December 5, 2013
Ex-Botnia conflictWednesday, September 4, 2013
Urribarri demands mill information from Uruguay
The bilateral conflict between Argentina and Uruguay over the UPM paper mill, formerly known as Botnia, on the Uruguayan side of the Uruguay River is once again leading to tension between the two neighbours amid reports that the plant’s Finnish owners plan to increase production from 1.1 to 1.3 million tons of cellulose paste per year.
Entre Ríos Governor Sergio Urribarri yesterday raised questions about the reported planned increase, saying he had “requested clarification from the (Uruguay) government through the Foreign Ministry over the versions and statements from officials regarding the construction of a new plant and an expansion of UPM’s production limit.”
The request came a day after the Uruguayan National Environment Directorate (Dinama) released a report on water samples in the surrounding area of the paper mill in the city of Fray Bentos, showing pollution in the river was within allowed limits.
Horacio Melo, the Argentine delegate in the binational River Uruguay Administrator Committee (CARU), yesterday said it “would be shameful” for Uruguay to unilaterally allow an increase in production at the paper mill, noting that the neighbouring country would “once again be burying the statute that rules on the operations of the Uruguay River.”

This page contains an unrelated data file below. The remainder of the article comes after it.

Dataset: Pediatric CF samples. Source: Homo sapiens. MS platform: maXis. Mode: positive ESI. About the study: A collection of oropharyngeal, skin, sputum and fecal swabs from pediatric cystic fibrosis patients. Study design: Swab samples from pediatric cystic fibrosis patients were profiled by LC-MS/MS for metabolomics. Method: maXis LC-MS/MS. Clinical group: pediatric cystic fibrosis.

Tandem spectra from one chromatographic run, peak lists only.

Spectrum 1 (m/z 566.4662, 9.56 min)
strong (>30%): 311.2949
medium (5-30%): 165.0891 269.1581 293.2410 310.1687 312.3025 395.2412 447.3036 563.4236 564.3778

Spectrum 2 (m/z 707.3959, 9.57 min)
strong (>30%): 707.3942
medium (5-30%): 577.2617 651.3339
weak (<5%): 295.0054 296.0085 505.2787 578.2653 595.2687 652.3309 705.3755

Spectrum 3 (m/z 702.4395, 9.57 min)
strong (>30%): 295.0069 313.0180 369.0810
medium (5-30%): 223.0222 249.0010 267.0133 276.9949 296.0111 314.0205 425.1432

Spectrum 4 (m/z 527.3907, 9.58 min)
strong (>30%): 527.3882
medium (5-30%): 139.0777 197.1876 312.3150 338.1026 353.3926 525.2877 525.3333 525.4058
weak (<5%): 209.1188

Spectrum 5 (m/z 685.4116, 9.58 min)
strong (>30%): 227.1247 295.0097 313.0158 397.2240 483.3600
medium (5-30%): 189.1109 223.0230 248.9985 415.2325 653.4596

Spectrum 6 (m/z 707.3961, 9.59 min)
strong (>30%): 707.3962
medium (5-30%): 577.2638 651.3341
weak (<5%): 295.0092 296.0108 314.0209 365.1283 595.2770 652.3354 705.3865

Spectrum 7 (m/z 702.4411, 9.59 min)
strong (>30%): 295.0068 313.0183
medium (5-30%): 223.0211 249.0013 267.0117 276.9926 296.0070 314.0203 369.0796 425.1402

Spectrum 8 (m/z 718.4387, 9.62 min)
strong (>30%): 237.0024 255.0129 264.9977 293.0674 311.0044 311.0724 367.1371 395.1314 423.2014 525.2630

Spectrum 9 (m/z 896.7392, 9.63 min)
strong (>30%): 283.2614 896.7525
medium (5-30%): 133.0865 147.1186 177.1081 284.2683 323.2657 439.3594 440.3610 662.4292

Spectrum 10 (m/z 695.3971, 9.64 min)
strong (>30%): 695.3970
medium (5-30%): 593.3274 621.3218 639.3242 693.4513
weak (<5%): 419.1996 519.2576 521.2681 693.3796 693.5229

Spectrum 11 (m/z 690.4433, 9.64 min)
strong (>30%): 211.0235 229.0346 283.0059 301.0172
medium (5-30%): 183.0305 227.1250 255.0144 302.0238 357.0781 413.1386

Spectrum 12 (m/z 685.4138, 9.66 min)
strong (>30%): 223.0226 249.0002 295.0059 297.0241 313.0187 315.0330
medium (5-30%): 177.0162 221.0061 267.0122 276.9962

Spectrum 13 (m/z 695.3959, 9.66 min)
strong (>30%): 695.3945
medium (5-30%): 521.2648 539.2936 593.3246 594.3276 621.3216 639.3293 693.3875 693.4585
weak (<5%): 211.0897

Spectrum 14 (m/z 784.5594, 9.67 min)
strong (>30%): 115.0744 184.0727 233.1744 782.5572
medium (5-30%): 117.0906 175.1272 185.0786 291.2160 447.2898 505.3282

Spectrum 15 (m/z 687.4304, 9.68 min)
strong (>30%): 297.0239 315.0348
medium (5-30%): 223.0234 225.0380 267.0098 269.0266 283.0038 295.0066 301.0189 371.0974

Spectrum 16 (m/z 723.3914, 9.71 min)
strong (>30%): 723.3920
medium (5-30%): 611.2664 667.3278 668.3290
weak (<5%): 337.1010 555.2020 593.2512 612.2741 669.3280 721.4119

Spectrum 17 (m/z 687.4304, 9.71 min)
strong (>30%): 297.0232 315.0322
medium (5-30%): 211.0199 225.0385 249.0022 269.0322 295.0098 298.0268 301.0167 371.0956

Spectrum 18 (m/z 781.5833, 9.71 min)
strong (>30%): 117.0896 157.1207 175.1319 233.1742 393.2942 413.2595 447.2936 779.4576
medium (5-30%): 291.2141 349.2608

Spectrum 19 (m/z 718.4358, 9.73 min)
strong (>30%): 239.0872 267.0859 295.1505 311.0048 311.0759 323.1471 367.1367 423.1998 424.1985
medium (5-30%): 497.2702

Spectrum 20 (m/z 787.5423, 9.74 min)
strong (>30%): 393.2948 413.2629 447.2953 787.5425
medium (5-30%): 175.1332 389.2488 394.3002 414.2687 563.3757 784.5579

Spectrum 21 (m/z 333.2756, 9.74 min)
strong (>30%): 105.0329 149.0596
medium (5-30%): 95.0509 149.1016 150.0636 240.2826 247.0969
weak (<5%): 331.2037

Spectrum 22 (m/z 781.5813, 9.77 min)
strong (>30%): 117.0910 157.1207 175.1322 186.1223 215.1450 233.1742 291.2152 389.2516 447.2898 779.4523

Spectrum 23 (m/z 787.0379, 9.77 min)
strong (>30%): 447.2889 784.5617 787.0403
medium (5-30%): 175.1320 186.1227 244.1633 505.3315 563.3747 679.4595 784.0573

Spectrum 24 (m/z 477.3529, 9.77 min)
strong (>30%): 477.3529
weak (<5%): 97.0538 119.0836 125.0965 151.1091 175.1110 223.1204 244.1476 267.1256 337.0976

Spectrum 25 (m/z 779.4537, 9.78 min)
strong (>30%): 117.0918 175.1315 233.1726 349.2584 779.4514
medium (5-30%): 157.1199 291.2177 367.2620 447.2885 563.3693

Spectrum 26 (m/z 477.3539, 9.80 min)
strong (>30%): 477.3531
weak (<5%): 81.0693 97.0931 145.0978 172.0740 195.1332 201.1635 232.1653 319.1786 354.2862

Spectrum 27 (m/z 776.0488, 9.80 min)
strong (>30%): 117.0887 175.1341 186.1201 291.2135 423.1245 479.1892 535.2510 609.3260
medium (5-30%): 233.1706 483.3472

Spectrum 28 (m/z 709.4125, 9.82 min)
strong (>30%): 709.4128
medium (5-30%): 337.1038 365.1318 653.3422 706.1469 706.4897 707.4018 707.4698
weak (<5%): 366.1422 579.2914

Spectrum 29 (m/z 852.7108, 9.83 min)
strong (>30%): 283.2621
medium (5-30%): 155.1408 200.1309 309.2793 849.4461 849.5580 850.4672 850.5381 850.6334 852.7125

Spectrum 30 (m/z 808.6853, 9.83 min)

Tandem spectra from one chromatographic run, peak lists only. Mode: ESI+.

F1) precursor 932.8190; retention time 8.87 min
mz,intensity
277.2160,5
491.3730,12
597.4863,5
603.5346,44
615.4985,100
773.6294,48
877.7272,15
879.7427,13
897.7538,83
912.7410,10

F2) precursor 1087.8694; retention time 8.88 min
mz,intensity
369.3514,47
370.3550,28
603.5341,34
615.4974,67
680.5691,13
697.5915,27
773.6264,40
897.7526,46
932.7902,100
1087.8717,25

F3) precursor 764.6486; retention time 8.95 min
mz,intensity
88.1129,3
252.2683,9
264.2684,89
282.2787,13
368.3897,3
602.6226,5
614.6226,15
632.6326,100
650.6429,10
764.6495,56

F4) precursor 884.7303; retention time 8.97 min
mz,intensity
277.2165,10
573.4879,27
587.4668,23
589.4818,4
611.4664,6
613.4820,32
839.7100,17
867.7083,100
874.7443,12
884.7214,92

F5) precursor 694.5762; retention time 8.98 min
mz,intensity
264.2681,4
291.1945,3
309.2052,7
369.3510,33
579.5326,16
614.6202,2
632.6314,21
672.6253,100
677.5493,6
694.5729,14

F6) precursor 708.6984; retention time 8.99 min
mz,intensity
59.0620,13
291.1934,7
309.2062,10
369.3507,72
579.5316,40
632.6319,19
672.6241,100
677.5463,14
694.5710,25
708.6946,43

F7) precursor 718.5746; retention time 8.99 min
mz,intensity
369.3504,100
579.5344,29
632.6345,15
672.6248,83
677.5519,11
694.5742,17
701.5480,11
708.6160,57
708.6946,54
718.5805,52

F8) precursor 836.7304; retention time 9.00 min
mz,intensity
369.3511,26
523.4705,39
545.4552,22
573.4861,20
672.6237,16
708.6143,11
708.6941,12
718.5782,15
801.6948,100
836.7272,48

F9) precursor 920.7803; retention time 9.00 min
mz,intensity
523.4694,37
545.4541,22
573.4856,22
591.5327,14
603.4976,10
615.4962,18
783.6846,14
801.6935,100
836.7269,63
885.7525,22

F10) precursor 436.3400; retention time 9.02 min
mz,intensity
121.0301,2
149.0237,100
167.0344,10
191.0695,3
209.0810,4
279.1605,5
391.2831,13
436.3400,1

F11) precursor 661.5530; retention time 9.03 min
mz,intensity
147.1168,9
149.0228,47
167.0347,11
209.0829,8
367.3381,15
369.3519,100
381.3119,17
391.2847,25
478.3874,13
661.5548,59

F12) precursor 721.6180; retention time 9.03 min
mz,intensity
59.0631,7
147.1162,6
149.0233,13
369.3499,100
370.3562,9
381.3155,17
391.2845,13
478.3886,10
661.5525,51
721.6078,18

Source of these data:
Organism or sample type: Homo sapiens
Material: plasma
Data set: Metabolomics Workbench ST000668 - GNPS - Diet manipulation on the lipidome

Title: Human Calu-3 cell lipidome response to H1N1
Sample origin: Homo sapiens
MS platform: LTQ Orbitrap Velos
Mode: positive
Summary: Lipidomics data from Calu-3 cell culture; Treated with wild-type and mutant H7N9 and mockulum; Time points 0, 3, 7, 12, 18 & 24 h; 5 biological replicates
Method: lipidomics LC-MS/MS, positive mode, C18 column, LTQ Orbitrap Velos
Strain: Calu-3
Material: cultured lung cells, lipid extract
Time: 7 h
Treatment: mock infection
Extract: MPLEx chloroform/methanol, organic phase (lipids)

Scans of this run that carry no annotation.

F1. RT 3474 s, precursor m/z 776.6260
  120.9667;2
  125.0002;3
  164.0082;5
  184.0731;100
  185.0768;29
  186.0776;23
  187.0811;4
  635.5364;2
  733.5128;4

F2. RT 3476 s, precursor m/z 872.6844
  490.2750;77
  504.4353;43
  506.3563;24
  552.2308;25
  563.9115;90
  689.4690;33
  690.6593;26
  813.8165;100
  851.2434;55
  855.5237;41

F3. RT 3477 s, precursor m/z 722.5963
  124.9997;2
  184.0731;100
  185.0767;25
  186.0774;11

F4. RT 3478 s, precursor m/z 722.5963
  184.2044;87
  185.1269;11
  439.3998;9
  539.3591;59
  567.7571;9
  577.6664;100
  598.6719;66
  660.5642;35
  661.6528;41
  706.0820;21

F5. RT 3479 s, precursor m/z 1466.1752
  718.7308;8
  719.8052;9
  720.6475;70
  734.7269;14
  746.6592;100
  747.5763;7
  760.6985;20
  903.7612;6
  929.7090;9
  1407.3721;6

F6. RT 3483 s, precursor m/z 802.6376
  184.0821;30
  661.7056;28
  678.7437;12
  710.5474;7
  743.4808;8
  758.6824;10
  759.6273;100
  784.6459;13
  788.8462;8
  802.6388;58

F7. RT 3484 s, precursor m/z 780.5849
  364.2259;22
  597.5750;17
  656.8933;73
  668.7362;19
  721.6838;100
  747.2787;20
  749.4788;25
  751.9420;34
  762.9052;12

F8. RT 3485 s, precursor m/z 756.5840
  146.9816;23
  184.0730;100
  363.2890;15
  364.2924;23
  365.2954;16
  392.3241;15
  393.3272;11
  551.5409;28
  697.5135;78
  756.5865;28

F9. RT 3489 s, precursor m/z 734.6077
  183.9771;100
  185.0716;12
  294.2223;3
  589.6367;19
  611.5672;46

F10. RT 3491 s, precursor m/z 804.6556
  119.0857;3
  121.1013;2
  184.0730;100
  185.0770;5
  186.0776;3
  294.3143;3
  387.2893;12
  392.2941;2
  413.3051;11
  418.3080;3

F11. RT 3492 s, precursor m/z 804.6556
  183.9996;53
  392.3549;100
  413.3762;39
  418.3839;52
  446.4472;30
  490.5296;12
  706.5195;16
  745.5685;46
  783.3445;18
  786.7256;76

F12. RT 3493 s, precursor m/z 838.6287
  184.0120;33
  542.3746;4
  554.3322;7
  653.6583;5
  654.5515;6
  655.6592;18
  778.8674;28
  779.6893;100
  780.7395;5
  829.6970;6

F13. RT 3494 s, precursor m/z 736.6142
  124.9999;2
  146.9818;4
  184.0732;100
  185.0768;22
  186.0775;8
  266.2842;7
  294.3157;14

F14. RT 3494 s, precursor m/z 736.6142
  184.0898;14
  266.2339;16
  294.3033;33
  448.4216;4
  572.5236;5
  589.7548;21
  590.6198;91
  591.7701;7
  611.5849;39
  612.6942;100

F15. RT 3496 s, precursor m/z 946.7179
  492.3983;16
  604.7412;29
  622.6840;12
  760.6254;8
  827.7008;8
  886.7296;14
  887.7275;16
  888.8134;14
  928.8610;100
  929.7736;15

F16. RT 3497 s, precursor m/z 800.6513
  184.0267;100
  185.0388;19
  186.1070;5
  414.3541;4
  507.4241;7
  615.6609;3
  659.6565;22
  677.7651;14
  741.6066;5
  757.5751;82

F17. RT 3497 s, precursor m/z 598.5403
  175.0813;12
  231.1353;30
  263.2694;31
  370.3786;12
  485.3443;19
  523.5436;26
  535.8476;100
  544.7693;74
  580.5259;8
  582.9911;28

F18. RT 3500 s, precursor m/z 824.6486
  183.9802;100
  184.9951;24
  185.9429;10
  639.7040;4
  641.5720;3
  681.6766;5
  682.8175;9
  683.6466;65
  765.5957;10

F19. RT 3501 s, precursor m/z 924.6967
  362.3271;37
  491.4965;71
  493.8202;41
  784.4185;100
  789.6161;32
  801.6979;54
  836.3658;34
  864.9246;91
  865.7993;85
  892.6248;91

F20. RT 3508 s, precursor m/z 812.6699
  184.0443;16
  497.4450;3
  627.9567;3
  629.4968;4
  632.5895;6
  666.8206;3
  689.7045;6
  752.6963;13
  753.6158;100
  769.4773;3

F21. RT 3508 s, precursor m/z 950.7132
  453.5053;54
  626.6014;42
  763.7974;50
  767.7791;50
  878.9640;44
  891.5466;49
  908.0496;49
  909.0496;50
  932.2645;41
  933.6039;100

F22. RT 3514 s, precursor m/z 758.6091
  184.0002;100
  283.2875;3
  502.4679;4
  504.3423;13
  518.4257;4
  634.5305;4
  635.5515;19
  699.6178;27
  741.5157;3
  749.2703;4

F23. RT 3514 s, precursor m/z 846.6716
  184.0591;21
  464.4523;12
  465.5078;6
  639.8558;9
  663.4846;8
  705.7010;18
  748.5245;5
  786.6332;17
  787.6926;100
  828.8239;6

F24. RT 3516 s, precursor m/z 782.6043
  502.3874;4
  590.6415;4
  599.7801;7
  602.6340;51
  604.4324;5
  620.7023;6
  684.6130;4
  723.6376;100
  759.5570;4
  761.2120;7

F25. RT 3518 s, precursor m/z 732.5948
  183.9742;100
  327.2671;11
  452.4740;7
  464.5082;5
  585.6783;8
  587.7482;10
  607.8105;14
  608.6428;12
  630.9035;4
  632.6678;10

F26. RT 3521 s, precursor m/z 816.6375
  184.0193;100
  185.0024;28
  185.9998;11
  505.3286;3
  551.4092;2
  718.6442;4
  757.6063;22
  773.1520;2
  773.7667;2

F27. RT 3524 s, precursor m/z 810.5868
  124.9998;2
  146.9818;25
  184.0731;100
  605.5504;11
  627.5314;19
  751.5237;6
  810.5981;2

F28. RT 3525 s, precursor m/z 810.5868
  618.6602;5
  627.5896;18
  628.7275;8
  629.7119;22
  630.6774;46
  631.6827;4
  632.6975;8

On Monday, former Uruguayan vice-president Luis Hierro, Uruguay’s representative in CARU, said that Dinama’s studies showed identical results to those by CARU, and that the latter institution was only prevented from publishing the data due to the lack of an agreement between the members of the binational committee.
Although he announced UPM’s request at the Council of the Americas summit of August 16, Uruguayan President José Mujica has refused to comment further on the plans.
The mill’s operations “have been placed under the continuing surveillance of CARU and the Scientific Committee, so the plant itself or Uruguayan authorities cannot authorize or implement changes unilaterally,” the Argentine CARU delegation added, with Melo arguing such actions “would be shameful.”
“An increase in production would mean an increase in pollution,” he said, adding: “Don’t come and tell me that phosphorus levels in the river — which are already high — won’t be higher with a 25 percent increase in production.”
Melo argued that the Hague’s International Court of Justice, which ruled in favour of Uruguay and UPM in 2010 and against Argentina, had “analyzed production of a million tons, so we must analyze this (new level of) production,” adding that “it would be an outrage to hike up the plant’s output without first completing air quality studies.”
Herald with DyN, Télam